On October 4, 2000, the INS issued a Notice to Appear charging that Petitioner was subject to removal pursuant to 8 U.S.C. § 1227(a)(2)(A)(iii), as an alien who has been convicted of an aggravated felony as defined in 8 U.S.C. § 1101(a)(43); namely a theft offense for which the term of imprisonment was at least one year. (Gov. Mem. in Opp. to Pet. at 4, Exhibit A at 24-26.) On January 8, 2001, an immigration judge ordered Petitioner removed from the United States and denied his application for relief under former § 212(c) of the INA. The Immigration Judge found that Petitioner was not within the purview of the holding in St. Cyr v. INS, 229 F.3d 406 (2d. Cir. 2000), aff'd by 533 U.S. 289.*fn7 BIA Decision at 1.
Petitioner appealed the Immigration Judge's finding to the Board of Immigration Appeals ("BIA"). On May 22, 2001, the BIA dismissed the appeal and sustained the order of removal, reasoning that St. Cyr applied only to those individuals who had pleaded guilty, but not to individuals who had gone to trial. BIA Decision at 1-2.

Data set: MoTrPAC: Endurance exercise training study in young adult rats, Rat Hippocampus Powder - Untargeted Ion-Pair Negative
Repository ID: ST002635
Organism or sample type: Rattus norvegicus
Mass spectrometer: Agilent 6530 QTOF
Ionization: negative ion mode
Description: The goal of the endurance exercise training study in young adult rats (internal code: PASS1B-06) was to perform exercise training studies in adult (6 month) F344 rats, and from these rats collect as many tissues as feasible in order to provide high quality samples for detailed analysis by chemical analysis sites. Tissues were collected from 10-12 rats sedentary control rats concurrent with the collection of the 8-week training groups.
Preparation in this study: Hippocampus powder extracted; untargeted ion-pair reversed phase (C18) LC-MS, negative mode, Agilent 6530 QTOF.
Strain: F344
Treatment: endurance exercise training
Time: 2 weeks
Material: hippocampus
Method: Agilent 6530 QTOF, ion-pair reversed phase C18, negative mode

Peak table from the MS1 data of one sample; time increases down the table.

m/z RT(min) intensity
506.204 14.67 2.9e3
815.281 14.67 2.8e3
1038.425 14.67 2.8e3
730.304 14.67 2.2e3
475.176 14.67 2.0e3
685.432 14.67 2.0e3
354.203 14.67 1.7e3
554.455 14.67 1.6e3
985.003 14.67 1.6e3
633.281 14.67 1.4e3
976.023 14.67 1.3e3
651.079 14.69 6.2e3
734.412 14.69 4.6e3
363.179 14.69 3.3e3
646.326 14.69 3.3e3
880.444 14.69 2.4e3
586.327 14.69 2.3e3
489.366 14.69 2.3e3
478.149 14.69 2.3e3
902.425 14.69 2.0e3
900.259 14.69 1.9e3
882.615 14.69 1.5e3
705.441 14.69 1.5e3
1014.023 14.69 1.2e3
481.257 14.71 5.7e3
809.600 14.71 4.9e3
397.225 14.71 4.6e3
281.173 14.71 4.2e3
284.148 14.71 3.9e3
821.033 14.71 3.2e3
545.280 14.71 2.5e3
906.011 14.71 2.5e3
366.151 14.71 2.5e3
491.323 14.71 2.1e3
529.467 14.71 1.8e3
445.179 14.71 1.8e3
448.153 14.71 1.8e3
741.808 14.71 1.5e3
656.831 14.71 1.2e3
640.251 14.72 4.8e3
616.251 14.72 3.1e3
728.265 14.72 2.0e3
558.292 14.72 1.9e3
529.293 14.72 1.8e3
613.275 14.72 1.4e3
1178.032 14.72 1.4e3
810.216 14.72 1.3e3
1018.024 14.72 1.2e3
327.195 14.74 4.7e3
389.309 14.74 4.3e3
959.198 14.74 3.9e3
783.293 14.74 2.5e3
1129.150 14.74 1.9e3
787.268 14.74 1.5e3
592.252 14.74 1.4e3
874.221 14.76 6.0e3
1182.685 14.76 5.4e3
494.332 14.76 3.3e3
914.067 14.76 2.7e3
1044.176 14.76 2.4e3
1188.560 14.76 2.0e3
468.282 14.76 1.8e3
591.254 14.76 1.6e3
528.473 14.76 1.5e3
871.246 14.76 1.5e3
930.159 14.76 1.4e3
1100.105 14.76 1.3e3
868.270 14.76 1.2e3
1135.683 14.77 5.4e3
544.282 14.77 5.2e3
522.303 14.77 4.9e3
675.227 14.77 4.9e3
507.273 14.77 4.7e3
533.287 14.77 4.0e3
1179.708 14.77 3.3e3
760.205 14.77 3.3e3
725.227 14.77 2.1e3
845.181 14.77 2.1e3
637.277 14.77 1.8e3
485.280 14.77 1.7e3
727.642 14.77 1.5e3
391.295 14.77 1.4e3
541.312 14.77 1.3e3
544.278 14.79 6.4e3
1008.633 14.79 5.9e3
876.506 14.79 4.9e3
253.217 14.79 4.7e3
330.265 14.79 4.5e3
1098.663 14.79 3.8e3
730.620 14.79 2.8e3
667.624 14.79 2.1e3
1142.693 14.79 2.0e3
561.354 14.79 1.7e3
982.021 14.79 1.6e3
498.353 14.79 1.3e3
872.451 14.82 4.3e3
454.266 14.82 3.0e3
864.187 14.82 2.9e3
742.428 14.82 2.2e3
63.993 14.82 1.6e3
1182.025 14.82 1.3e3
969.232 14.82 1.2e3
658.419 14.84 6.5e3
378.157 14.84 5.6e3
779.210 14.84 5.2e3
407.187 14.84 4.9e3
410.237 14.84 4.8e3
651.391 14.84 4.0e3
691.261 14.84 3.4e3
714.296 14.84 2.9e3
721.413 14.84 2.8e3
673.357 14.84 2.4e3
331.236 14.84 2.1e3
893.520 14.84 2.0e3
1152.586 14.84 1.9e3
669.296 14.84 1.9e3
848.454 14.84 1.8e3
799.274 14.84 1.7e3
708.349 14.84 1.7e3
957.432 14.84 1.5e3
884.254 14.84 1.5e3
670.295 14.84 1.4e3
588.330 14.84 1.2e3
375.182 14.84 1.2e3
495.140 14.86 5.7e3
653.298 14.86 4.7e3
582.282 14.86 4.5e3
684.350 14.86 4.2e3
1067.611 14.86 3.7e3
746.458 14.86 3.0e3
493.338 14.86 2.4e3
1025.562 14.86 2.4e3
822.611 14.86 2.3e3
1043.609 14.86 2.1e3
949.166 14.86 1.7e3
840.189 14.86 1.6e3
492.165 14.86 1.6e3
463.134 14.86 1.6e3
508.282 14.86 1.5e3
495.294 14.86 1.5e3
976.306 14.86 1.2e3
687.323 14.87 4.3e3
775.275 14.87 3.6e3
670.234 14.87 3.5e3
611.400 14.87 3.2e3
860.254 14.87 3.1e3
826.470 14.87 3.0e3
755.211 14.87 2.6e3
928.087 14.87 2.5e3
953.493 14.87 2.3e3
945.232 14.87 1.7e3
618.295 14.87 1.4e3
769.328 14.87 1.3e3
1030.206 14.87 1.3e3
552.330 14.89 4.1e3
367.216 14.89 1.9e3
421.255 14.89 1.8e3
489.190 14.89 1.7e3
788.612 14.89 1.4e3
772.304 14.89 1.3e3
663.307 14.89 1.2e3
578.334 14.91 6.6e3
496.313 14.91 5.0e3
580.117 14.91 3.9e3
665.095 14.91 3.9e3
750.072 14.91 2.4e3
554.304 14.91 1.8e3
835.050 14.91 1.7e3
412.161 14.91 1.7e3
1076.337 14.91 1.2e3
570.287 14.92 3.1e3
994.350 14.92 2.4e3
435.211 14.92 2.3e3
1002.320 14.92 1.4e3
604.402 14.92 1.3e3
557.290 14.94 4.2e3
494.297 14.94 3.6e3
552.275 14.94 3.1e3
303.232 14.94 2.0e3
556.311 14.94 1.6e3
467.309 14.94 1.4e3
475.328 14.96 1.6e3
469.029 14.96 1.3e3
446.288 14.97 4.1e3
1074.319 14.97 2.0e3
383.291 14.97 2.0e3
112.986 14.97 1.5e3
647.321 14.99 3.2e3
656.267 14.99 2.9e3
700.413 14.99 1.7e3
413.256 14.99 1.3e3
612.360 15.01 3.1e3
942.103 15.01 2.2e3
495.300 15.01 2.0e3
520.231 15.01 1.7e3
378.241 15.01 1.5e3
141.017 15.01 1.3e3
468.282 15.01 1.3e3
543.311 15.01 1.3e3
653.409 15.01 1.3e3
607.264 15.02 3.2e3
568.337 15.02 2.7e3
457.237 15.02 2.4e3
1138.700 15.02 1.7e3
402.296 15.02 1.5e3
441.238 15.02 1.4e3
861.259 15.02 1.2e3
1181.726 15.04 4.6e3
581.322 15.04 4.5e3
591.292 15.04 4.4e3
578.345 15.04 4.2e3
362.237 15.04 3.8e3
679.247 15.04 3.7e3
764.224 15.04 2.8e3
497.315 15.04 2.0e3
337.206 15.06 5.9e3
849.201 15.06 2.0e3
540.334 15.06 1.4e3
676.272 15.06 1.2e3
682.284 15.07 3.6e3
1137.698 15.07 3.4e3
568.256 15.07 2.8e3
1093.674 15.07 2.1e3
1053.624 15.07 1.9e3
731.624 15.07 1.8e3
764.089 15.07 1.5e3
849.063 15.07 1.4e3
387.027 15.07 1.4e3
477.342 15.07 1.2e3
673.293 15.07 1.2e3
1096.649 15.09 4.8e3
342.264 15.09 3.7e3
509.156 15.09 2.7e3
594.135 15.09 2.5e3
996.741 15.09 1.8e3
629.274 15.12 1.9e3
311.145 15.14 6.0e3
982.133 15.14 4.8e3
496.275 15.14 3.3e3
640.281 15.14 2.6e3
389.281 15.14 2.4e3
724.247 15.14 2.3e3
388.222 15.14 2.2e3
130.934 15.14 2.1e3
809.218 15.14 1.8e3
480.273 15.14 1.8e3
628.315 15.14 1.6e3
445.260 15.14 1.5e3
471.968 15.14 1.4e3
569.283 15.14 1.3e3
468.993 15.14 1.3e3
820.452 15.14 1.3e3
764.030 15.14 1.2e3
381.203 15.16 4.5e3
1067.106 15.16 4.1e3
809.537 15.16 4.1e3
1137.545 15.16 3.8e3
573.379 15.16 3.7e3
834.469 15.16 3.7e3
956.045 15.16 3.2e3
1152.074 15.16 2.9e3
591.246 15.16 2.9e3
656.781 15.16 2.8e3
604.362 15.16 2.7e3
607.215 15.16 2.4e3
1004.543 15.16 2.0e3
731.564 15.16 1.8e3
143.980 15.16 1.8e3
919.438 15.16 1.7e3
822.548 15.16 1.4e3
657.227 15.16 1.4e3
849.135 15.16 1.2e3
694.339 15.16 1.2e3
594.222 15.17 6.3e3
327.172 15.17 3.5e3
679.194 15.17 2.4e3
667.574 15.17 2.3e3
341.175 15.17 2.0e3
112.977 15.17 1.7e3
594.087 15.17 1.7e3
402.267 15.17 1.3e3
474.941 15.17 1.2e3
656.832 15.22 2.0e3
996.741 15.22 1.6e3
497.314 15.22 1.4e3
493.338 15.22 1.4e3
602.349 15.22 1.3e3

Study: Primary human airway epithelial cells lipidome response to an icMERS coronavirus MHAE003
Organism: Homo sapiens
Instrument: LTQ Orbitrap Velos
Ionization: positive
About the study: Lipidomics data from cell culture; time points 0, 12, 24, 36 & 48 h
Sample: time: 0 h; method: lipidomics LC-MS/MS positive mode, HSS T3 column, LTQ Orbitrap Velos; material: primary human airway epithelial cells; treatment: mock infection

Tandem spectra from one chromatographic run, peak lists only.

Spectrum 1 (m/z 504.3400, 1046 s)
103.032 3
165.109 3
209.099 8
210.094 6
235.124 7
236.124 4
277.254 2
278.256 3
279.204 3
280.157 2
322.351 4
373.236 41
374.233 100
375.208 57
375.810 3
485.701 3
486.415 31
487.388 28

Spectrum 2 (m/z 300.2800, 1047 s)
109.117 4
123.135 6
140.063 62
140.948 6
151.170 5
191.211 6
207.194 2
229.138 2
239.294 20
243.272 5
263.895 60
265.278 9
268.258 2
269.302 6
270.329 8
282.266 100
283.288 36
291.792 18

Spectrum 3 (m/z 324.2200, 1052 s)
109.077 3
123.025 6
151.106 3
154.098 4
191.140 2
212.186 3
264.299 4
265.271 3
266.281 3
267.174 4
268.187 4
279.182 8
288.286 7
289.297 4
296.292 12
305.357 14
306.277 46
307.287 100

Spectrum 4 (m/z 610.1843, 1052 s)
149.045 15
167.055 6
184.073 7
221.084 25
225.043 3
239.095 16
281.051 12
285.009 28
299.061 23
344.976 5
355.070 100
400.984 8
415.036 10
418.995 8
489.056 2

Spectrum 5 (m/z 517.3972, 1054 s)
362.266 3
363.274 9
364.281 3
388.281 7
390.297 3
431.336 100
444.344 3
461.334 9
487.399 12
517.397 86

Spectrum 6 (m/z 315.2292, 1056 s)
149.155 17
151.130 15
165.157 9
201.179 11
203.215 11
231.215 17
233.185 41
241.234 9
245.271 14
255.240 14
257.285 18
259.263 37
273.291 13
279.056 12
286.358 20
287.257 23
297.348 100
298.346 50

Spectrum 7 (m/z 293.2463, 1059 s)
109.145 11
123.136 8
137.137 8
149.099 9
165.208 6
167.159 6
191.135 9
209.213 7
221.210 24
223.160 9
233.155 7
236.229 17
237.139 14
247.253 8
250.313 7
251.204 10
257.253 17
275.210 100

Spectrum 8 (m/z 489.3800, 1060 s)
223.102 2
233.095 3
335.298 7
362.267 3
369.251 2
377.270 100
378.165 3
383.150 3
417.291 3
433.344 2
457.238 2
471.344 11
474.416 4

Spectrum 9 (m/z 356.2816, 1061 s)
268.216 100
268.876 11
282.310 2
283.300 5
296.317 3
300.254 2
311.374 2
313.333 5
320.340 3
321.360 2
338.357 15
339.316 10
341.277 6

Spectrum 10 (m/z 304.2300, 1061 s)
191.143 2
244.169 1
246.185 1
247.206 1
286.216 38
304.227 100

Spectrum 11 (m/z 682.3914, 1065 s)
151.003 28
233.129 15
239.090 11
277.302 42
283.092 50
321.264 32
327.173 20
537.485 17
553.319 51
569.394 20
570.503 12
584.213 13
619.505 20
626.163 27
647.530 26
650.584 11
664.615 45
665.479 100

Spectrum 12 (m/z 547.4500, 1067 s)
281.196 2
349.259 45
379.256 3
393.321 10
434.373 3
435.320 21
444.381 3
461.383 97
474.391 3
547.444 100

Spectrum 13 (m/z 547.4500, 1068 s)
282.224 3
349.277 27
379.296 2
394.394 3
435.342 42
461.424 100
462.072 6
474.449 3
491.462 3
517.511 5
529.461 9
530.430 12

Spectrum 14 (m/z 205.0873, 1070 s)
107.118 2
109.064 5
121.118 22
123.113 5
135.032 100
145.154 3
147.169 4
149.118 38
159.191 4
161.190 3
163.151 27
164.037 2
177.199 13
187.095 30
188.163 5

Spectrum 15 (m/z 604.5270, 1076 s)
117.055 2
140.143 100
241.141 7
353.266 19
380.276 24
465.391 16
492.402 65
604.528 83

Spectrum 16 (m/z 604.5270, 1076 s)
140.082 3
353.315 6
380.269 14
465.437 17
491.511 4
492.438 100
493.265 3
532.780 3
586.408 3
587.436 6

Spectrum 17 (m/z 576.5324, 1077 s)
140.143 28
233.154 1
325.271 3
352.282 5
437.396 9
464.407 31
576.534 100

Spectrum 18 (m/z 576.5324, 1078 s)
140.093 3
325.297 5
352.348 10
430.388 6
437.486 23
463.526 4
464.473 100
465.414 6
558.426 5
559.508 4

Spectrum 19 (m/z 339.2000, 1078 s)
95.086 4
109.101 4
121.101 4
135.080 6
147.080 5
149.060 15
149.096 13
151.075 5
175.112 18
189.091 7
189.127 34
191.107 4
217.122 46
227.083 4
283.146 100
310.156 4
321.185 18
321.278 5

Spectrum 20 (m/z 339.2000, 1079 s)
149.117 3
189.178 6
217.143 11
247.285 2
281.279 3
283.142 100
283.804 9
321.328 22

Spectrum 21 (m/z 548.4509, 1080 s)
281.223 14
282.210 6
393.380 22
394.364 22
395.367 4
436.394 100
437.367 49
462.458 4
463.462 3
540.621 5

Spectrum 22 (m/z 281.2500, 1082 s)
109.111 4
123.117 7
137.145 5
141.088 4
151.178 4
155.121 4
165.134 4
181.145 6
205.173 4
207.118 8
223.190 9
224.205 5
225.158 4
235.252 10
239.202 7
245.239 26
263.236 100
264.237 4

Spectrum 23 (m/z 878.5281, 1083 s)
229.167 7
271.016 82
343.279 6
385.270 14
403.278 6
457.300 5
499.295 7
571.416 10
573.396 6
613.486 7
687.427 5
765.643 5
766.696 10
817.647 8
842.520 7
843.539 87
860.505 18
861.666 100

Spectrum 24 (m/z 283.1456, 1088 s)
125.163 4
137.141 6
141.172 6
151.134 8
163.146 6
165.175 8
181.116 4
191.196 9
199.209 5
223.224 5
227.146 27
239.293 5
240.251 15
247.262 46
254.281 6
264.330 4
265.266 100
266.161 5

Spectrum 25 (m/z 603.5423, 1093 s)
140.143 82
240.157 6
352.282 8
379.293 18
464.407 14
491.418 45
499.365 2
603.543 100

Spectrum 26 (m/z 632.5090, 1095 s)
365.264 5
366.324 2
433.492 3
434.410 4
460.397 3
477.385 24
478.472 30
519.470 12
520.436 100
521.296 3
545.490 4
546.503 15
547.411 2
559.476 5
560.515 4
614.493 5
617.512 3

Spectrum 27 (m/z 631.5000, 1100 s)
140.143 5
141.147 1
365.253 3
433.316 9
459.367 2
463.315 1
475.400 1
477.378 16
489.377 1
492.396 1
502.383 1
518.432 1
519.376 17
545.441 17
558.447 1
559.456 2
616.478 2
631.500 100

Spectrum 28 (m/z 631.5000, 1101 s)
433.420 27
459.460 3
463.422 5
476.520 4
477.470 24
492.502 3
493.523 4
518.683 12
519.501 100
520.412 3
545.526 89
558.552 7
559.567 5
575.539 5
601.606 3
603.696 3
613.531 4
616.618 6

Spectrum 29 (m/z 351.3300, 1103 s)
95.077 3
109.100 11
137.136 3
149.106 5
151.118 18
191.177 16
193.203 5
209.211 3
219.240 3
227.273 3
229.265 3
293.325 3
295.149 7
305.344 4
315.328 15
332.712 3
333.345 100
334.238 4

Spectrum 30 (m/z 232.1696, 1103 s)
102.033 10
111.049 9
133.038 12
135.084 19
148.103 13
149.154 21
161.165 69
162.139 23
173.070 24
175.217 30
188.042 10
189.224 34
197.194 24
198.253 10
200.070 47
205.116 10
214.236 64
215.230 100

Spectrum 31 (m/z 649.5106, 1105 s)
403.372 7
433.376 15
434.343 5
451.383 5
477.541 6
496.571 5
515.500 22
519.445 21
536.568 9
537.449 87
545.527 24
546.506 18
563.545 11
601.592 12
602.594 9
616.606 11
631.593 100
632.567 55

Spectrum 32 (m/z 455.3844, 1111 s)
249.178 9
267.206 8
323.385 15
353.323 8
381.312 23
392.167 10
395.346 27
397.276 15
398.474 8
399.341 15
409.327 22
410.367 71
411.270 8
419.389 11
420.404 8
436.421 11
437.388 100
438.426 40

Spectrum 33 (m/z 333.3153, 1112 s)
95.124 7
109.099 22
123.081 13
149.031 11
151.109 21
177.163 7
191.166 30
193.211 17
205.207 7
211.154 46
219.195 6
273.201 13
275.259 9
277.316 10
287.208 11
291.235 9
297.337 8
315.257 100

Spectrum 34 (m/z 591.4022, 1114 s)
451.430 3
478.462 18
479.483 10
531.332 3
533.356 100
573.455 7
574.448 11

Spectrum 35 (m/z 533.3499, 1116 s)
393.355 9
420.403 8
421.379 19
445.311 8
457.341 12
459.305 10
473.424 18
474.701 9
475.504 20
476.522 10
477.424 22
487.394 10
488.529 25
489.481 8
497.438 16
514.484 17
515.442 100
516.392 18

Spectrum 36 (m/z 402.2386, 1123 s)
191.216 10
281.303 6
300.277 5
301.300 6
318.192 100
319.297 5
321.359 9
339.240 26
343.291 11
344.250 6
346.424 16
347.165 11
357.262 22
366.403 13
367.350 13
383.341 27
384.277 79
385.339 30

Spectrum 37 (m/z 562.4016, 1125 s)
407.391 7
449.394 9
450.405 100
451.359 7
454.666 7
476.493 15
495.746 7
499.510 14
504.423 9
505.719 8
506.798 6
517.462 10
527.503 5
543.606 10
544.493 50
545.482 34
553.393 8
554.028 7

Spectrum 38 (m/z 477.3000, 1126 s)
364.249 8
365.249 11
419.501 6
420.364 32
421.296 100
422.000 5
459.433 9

On May 7, 2002, following two years of incarceration on the larceny charge that underlies his current final order of removal, the New York State Department of Correctional Services released Petitioner. (Petition at 2, ¶ 3.) Upon his release, the INS immediately took Petitioner into custody and transferred him to the Pike County Jail, in Pike County, Pennsylvania. (Id. at ¶ 4.) On May 8, 2002, Petitioner filed the instant Petition for Writ of Habeas Corpus, pursuant to 28 U.S.C. § 2241, in the United States District Court for the Southern District of New York. The matter was subsequently transferred to the Eastern District of Pennsylvania and, ultimately, to this court, where the petition was filed on July 16, 2002.
On July 29, 2002, the court ordered Respondents to show cause why the Petition should not be granted. Respondents filed their response to the show cause order on August 19, 2002. On September 13, 2002, Petitioner filed a reply to Respondents show cause order. The court held oral argument on November 7, 2002. The matter is now ripe for disposition.
B. Background of Former § 212(c)